implementation and development: the Doha agenda
Doha Declaration explained
Implementation Decision explained
the negotiations are organized
Trade Negotiations Committee
Report by the Chairman of the Trade Negotiations Committee
Thank you, Mr. Chairman.
At the last meeting of the General Council in July, I undertook to
continue my contacts with participants at every level in order to
facilitate resumption of the negotiations. This remains my top priority.
I want to report today on the results of those contacts so far and on
what, in my judgement, is still needed before the negotiations can
Since July, I have talked to many Ministers and officials across a broad
range of the membership. I have attended the meetings of the G20, the
Cairns Group and World Bank-IMF, and I have visited China and Nigeria. I
will be going to Brussels and Washington this month. I have also met
here in Geneva with the Negotiating Group Chairs, coordinators of
regional and other groups, and various delegations.
In all these contacts, I have repeatedly stressed the costs if we fail
to resolve the current impasse — to the global economy and the
multilateral system which underpins it. I think we are all very much
aware of what is already on the table in this Round, and of the
potential benefits for every Member and for the global economy if we
successfully conclude it. And it is now obvious that the costs of
failure, and the missed opportunity to rebalance the trading systems,
would hurt developing countries more than others, which is probably why
it is developing countries who have been the loudest in clamouring for a
resumption of the negotiations.
The General Council has just endorsed a very good set of recommendations
on Aid for Trade. This is most gratifying, and we must now build on the
progress and momentum that clearly exists. I have also reported on my
own consultations to secure additional financial resources for aid for
trade. I believe we must actively continue to work closely with both
donors and beneficiaries to ensure that the initiative continues to
gather momentum as an essential complement to a solid Doha Round
As I stated at UNCTAD Trade and Development Board meeting two weeks ago,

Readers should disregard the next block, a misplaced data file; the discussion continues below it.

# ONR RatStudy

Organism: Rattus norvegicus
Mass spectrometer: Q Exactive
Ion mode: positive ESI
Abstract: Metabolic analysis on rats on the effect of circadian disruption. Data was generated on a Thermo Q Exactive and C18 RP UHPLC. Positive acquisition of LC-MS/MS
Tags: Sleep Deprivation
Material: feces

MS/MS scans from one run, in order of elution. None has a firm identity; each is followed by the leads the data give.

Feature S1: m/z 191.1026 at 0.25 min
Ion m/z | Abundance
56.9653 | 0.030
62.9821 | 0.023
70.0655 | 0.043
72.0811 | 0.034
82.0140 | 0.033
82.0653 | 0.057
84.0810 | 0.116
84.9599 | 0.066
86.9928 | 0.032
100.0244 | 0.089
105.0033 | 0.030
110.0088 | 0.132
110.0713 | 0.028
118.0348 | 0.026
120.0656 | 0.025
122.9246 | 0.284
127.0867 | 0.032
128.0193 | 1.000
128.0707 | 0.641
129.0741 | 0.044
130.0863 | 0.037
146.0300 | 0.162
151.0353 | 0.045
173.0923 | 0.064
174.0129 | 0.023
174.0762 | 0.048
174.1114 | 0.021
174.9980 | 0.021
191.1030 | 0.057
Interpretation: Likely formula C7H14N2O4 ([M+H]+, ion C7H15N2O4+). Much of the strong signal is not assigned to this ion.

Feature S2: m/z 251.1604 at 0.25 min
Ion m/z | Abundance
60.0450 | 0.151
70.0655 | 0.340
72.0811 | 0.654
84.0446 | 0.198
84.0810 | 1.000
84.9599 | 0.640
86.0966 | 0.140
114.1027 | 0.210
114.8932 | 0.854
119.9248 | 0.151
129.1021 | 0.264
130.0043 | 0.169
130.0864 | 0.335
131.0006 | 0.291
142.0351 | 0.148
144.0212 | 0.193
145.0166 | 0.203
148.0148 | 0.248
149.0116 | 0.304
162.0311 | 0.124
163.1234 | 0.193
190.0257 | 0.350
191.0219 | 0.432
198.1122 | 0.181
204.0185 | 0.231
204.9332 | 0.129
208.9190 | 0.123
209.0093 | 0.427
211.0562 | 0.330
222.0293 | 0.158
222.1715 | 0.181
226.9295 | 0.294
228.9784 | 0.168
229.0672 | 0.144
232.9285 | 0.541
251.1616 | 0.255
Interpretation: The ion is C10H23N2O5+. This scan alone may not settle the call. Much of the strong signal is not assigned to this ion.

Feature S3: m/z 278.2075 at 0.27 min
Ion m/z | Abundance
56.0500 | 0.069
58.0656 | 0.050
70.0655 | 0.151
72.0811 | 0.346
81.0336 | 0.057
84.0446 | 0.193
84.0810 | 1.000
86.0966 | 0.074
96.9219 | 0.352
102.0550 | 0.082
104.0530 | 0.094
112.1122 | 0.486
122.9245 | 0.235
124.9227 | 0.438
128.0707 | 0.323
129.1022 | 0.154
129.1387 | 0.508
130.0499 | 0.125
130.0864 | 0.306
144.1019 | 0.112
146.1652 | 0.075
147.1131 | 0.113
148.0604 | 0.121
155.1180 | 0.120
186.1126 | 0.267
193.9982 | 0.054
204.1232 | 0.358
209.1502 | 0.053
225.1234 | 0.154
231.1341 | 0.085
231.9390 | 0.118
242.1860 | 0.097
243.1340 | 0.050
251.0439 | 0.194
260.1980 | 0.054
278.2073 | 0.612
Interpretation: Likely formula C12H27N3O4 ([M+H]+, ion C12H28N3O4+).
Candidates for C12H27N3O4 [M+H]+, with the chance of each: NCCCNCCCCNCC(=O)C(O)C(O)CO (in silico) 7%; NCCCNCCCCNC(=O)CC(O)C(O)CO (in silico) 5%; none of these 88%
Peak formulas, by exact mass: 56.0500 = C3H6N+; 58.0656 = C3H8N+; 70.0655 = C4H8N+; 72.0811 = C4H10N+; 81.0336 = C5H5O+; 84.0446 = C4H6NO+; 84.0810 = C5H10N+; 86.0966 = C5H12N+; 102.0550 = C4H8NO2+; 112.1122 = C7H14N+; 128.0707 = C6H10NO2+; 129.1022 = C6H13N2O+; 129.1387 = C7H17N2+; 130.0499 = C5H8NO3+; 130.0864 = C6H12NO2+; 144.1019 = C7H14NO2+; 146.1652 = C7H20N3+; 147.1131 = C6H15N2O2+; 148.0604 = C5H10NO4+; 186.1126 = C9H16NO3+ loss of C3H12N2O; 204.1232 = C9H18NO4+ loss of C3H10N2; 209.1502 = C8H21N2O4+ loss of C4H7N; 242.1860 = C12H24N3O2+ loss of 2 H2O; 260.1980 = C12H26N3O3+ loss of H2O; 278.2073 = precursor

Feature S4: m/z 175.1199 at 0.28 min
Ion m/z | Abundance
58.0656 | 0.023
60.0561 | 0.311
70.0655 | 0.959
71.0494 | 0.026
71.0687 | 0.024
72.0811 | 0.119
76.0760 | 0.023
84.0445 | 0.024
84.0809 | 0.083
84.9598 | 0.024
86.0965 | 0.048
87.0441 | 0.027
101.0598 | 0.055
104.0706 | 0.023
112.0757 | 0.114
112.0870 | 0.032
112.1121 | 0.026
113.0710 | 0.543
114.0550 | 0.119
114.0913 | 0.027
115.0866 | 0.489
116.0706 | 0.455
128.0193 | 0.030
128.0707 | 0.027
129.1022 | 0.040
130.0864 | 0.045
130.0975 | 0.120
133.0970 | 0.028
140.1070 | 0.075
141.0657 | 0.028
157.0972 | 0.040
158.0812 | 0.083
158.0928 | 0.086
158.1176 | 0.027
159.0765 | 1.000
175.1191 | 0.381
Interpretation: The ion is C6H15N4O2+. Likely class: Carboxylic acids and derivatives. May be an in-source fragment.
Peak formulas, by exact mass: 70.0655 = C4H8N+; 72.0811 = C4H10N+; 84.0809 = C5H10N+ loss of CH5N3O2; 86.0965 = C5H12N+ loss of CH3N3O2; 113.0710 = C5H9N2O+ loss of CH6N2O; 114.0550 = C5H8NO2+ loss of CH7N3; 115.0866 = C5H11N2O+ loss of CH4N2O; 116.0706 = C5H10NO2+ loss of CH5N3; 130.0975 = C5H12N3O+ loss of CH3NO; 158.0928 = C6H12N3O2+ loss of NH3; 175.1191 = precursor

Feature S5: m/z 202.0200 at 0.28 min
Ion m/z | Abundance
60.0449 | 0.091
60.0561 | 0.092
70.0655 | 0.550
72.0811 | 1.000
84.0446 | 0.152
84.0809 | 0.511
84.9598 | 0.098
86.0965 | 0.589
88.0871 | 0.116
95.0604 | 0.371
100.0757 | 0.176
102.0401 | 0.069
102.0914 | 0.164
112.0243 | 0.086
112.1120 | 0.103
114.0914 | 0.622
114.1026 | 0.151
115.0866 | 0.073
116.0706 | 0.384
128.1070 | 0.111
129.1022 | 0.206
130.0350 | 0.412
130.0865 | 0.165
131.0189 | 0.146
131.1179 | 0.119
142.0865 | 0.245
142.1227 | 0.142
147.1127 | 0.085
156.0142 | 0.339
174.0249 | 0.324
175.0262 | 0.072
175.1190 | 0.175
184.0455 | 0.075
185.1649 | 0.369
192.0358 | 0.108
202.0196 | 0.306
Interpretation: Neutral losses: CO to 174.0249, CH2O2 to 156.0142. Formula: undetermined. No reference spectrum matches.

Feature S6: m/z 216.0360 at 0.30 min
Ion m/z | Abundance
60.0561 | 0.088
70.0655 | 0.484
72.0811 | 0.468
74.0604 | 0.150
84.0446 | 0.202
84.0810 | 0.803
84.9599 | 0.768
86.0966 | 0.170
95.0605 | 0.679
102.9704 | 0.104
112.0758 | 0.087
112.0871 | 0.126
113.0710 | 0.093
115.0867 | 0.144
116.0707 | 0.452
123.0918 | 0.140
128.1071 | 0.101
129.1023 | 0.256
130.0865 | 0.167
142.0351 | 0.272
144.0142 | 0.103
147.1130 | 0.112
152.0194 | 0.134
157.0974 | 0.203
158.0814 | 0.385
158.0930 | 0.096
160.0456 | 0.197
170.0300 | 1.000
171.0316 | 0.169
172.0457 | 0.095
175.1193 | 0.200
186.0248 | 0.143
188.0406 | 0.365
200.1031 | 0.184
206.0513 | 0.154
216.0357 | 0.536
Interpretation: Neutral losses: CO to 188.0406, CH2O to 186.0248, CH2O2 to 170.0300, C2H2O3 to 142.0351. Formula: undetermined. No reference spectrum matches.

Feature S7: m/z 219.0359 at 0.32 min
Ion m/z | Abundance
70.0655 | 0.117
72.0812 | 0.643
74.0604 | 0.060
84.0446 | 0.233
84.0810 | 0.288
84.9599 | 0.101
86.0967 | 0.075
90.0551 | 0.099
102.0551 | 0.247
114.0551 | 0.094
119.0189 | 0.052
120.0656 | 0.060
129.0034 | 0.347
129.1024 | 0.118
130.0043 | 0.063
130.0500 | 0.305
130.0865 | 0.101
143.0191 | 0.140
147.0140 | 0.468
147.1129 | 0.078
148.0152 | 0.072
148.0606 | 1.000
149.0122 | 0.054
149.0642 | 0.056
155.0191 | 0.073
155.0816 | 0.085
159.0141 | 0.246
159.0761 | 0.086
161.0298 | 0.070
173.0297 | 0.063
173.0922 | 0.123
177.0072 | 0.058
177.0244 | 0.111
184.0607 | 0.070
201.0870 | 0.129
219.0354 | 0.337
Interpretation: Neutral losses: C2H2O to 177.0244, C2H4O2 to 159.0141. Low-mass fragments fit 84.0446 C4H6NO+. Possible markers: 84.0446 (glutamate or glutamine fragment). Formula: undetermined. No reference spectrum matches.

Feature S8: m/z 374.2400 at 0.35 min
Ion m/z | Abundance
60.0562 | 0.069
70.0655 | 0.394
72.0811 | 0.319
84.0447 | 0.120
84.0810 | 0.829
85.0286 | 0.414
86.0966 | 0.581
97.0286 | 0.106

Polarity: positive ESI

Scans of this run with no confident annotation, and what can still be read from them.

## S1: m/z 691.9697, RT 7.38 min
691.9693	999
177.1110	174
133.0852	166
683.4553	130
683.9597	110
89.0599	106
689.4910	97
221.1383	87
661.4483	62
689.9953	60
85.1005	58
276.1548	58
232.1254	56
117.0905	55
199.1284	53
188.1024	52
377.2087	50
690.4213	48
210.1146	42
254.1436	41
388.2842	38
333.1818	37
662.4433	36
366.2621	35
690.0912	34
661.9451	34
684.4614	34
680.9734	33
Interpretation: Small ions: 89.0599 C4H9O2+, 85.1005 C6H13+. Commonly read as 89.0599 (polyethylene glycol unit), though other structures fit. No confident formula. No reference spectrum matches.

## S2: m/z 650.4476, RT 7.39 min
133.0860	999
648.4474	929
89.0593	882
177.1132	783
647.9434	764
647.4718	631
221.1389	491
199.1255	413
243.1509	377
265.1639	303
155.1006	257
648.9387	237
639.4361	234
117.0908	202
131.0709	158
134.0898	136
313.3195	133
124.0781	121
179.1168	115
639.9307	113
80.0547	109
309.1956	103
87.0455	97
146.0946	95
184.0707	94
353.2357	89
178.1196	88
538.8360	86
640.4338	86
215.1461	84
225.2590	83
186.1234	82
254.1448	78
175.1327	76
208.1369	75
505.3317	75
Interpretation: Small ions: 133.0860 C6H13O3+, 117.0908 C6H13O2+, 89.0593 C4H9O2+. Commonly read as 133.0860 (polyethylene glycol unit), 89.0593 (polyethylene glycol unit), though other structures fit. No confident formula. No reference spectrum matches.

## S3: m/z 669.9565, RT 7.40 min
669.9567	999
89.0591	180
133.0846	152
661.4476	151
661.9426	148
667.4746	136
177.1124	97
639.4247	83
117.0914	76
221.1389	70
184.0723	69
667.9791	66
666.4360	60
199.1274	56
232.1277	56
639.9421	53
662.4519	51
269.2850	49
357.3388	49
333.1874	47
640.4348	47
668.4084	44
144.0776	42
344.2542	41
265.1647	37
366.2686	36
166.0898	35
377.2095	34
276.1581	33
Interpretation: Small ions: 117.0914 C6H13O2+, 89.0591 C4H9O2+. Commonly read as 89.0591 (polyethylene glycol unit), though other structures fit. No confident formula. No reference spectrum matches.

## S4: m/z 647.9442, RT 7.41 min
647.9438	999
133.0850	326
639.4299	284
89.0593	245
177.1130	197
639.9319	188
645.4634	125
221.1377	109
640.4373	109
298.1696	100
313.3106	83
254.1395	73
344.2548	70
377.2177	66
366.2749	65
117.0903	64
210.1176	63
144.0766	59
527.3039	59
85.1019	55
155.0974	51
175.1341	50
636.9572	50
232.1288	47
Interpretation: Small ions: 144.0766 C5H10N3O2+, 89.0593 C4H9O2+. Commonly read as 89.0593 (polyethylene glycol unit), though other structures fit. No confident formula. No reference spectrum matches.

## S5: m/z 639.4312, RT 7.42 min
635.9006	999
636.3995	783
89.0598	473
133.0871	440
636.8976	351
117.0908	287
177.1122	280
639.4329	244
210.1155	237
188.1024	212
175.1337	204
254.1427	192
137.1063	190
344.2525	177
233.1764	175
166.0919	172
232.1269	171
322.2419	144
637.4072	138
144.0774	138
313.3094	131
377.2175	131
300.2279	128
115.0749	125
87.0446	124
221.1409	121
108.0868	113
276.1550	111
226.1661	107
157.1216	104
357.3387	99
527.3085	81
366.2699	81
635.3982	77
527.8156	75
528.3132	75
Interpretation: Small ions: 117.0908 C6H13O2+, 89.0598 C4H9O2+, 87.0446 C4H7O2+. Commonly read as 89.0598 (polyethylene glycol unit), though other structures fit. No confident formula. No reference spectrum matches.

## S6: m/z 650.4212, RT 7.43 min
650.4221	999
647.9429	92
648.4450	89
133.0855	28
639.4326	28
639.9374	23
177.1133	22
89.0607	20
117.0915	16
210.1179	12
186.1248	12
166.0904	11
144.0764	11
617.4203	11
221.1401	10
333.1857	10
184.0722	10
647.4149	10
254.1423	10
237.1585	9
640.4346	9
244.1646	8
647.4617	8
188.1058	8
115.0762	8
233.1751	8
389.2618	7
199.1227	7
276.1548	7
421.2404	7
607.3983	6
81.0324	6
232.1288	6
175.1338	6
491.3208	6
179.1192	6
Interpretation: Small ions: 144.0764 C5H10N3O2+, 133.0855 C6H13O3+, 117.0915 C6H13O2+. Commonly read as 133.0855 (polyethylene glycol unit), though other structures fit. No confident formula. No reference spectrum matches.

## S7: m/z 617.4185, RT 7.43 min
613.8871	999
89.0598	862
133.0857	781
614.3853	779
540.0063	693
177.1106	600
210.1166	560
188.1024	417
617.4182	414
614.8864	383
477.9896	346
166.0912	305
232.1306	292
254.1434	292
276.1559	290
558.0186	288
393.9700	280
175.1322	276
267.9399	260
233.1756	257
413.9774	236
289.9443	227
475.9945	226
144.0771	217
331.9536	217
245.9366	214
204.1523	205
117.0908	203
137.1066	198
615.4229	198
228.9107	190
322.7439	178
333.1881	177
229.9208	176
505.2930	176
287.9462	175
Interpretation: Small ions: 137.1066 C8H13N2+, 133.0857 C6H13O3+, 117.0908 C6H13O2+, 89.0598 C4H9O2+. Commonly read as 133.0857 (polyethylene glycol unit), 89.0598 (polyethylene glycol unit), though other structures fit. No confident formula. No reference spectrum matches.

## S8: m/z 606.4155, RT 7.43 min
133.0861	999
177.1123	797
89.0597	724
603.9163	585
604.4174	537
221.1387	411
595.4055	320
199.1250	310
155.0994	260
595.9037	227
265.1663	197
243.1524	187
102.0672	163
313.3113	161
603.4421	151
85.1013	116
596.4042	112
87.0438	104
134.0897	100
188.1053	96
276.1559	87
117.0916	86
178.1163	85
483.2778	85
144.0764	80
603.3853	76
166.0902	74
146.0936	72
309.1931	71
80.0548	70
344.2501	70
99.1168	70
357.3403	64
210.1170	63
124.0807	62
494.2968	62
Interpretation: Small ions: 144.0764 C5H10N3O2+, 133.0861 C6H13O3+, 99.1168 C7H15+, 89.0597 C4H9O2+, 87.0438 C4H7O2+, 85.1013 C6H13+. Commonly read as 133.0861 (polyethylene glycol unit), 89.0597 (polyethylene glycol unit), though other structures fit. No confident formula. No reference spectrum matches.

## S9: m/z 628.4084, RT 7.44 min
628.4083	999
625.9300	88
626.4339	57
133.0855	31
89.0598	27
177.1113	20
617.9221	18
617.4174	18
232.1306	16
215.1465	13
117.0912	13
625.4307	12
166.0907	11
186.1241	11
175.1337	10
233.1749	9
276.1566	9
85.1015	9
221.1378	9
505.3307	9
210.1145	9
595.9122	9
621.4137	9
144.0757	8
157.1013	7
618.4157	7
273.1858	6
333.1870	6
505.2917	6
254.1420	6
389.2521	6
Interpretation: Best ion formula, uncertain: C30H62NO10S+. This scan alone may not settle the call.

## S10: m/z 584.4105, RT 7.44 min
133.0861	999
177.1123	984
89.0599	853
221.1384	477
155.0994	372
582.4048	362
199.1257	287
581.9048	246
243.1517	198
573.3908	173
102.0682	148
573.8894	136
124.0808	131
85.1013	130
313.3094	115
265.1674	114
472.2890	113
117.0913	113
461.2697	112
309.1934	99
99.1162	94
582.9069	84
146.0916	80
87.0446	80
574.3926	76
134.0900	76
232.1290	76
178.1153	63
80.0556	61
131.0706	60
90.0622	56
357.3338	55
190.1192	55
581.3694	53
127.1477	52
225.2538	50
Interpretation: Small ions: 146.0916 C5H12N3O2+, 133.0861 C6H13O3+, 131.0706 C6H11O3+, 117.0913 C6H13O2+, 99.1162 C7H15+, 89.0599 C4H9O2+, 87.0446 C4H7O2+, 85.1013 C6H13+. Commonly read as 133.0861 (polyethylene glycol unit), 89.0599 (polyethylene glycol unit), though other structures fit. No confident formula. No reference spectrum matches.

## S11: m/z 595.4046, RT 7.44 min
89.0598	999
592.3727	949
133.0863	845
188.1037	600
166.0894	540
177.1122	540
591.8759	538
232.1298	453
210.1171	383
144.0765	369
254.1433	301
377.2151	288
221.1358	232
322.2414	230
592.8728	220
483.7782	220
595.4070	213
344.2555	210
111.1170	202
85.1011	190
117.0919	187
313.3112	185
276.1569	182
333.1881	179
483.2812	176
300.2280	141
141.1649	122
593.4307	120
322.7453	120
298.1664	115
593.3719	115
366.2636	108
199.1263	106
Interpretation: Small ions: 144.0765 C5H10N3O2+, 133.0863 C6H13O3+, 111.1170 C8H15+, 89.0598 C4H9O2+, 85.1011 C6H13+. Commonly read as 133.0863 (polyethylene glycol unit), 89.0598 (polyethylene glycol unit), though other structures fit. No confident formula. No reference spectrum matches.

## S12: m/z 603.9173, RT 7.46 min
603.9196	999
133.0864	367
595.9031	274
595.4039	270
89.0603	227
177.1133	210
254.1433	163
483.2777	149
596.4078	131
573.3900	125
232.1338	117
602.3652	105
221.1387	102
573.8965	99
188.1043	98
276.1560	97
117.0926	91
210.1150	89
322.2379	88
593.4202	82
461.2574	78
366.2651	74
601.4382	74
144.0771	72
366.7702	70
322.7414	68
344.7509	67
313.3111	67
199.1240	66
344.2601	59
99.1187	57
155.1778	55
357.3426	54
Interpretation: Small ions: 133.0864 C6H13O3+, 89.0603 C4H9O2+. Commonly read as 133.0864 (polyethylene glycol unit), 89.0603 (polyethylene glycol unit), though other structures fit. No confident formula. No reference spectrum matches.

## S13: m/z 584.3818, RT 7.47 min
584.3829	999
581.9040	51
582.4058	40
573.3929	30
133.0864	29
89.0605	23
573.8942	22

the present time-out in our negotiations should allow us to think more
creatively about how trade, development and growth can fit together into
a coherent whole, and Aid for Trade is a key piece of that puzzle. It
presents all of us with the major opportunity — and challenge — of
translating our promise of greater global cooperation into concrete
actions and meaningful results.
Given what is at stake in the Round, I have also urged governments to
work hard in their own constituencies, although I am very aware of the
political difficulties they face in doing so. But the fact remains that
there is no acceptable alternative to the successful conclusion of the
Round, and we all need to act upon that basis.
From what I have heard from different interlocutors, I can say that
there appears to be no doubt whatsoever in anyone's mind that we must
conclude the Round as soon as possible. The desire to come back to the
negotiating table and to make a deal is widespread and genuine. We have
now heard calls for a swift resumption of the negotiations from every
quarters — ASEAN, the G20, the Cairns Group, the World Bank-IMF Finance
Committee and many Presidents and Ministers around the world. The
African Union is preparing its position to be discussed at the end of
this month in Addis Ababa.
The next step, then, is to determine how and when we can bring everyone
back to the table. This has been very much the focus of my recent
meetings with Ministers, senior officials and Permanent Representatives
here. I believe we have now established some of the parameters of our
First, we can only resume when substantive positions have changed on key
problem issues, in particular in the key area of Agriculture which holds
the key to unlocking the rest of the agenda. No visible indications of
flexibilities until now. Unless and until it happens, we will remain
Second, when we resume, it must be across the board — the whole
negotiating agenda must resume in step.
Third, the window of opportunity we have is limited. If we are to have a
chance of finishing in 2007, the space to move is somewhere between
November and springtime, which appears to be the latest time to get the
breakthrough we need.
All our efforts over the next weeks must be dedicated to meeting these
conditions. I am encouraged at the renewed informal contacts among
governments and the seriousness with which Ministers and officials are
tackling the challenge. There is also an obvious need to renew support
for the DDA among the wider community, and in this respect I believe our
recent Public Symposium was helpful. We have to combat complacency about
the fate of the Round; there must be no doubt that it matters very much
and that it must be brought to a successful conclusion.
The resumption of the negotiations, therefore, has to be something we
all work to make possible, because resuming makes no sense if nothing
has changed since July. I will keep up my engagement with the membership
to facilitate the movement we need, and I have encouraged the
Negotiating Group Chairs to do the same. This is no time for inaction
but rather for discreet and quiet activity. This pause in the process
must be a productive one, where we lay the foundations for success. I
urge all of you to continue technical work, discreet calculations,
private sounding to prepare the ground. I do not believe anything else
is acceptable to the global community.
That concludes my report on this occasion. Thank you, Mr. Chairman.
Mr Lamy's statement to the General Council as chairman of the TNC
(8 mins, 7.5MB)
DG statement on the Aid for Trade task force recommendations
(10 mins, 9.5MB)